gneisses seems to determine the place of outflow.         The water is
warm and the quantity is estimated at approximately 40,000 gallons
per day.
    At Griindorn about 2 miles to the n{)rth of Ham River
Station a warm spring comeS out of a small inlier of gneiss in the
Zwartmodder beds.      The quantity of water flowing here is small
but it is accompanied by an inert gas.
    At Dreihuk in       the   Bondels   Reserve   large   quantities   of
water issue from gneisses exposed jn the river bed.       This water is
not thermal but is highly mineralised.

* Versfeld, W.   The Ge{)logical structure of portions {)f German
         South West Africa. S.A. Journ. ScL, 1915, p. 227.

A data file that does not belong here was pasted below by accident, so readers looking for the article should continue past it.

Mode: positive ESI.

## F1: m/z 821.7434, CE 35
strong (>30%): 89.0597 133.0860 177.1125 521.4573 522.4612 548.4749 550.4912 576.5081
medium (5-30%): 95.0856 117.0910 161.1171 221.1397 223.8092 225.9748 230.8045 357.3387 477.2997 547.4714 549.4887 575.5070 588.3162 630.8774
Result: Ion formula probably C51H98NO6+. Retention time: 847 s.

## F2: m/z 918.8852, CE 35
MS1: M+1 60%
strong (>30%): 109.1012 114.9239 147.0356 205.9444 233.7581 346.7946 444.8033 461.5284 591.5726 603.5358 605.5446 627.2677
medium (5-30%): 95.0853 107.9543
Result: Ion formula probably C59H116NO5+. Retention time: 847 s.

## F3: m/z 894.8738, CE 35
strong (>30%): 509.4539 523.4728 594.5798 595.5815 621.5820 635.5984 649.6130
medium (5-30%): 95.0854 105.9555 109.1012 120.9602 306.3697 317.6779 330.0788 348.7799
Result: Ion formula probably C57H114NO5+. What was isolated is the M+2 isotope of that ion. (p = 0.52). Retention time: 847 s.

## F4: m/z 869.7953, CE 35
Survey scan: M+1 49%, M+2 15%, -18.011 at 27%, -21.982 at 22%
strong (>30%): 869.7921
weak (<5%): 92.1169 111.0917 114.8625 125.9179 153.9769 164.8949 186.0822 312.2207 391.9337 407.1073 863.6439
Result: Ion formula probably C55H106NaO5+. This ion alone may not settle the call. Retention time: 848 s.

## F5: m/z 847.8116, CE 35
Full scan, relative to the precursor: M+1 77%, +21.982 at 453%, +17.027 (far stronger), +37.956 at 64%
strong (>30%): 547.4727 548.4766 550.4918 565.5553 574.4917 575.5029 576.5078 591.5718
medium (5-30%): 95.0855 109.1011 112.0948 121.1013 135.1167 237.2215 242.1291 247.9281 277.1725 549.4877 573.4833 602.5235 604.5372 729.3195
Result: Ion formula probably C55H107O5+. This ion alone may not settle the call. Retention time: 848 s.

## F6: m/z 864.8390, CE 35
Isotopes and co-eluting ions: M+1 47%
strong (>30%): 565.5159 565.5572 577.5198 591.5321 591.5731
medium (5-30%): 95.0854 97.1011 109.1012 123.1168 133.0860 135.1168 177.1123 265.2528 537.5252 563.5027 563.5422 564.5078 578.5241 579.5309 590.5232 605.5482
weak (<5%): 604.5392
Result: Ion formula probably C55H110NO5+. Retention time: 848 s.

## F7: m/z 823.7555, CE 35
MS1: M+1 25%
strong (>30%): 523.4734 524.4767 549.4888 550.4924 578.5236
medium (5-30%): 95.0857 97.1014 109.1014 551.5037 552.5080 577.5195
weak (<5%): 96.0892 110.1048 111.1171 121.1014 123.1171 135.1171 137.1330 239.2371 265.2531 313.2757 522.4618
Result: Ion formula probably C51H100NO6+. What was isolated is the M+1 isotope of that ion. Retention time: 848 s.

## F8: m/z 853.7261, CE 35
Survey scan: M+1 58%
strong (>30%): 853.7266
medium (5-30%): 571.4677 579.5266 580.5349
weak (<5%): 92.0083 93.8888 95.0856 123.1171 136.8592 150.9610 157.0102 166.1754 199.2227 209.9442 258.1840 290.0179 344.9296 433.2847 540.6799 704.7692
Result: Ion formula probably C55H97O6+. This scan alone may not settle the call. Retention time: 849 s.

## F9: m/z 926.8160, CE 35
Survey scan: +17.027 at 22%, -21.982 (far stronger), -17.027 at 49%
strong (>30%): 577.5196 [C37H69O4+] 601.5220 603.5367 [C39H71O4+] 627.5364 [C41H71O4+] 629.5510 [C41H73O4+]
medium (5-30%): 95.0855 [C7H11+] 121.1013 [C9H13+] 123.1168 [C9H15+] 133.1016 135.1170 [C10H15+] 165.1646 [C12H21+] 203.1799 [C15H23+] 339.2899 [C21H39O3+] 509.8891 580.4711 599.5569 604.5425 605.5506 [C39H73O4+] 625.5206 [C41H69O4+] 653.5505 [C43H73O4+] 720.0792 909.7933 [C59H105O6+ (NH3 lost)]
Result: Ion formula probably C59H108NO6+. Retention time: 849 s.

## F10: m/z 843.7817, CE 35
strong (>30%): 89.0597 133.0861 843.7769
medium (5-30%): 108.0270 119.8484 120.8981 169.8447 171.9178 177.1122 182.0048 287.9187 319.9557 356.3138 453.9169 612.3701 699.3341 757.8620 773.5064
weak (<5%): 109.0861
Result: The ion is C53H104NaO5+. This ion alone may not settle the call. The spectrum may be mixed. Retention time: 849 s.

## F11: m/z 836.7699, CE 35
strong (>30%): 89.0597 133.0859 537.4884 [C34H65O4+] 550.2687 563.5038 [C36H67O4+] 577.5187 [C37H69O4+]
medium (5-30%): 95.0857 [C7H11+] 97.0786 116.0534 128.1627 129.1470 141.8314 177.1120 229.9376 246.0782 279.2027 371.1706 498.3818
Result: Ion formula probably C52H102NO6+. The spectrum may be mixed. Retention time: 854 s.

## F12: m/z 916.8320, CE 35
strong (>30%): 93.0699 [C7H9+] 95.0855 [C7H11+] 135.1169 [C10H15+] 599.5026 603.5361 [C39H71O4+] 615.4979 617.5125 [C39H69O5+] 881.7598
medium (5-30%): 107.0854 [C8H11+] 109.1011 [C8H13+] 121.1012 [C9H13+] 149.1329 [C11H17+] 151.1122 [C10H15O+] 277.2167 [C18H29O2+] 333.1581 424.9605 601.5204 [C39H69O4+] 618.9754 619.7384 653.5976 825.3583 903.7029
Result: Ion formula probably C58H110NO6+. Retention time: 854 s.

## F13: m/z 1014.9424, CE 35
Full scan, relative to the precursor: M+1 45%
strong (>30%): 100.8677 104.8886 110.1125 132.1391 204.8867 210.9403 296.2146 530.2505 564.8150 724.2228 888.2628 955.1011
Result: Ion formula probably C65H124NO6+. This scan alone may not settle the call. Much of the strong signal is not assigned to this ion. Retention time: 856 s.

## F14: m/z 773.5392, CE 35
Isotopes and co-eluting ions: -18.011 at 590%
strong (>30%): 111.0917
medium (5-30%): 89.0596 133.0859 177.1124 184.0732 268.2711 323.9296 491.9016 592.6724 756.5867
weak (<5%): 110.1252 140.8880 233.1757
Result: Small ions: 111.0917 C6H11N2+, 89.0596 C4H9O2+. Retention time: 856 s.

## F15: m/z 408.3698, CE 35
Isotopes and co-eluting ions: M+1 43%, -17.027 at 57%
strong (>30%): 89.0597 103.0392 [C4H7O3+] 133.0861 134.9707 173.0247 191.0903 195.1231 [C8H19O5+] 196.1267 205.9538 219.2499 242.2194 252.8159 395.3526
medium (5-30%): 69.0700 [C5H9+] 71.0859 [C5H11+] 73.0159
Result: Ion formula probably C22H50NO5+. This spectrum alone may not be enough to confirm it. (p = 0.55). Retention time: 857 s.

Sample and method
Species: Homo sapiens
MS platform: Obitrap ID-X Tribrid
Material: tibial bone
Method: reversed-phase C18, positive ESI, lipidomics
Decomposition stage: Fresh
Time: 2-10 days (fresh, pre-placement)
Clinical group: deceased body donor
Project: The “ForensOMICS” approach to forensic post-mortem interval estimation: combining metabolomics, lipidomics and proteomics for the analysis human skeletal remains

55 -
Boreholes.
     Very little drilling has been done in the rocks of the Dwyka
series and large supplies can hardly be expected from this formation
as it is so thin.
    West of I-Iaih it will probably prove a better water carrier
as the number of springs which issue from it seem to show. The
water -.from these springs, however, is in practically every instance
brack. .                                .
    Records of boring in the Nama beds show that fairly good
results can be obtained here. especially when the basal beds and
the underlying rock are penetrated. These beds lie on an uneven
floor of older rocks .and have p,roved themselves to be good water...
carriers.
     Decomposed areas in the granites and gneisses which are known
to hold underground water are difficult to locate and when found
they do not seem to be of great extent. In fact in some areas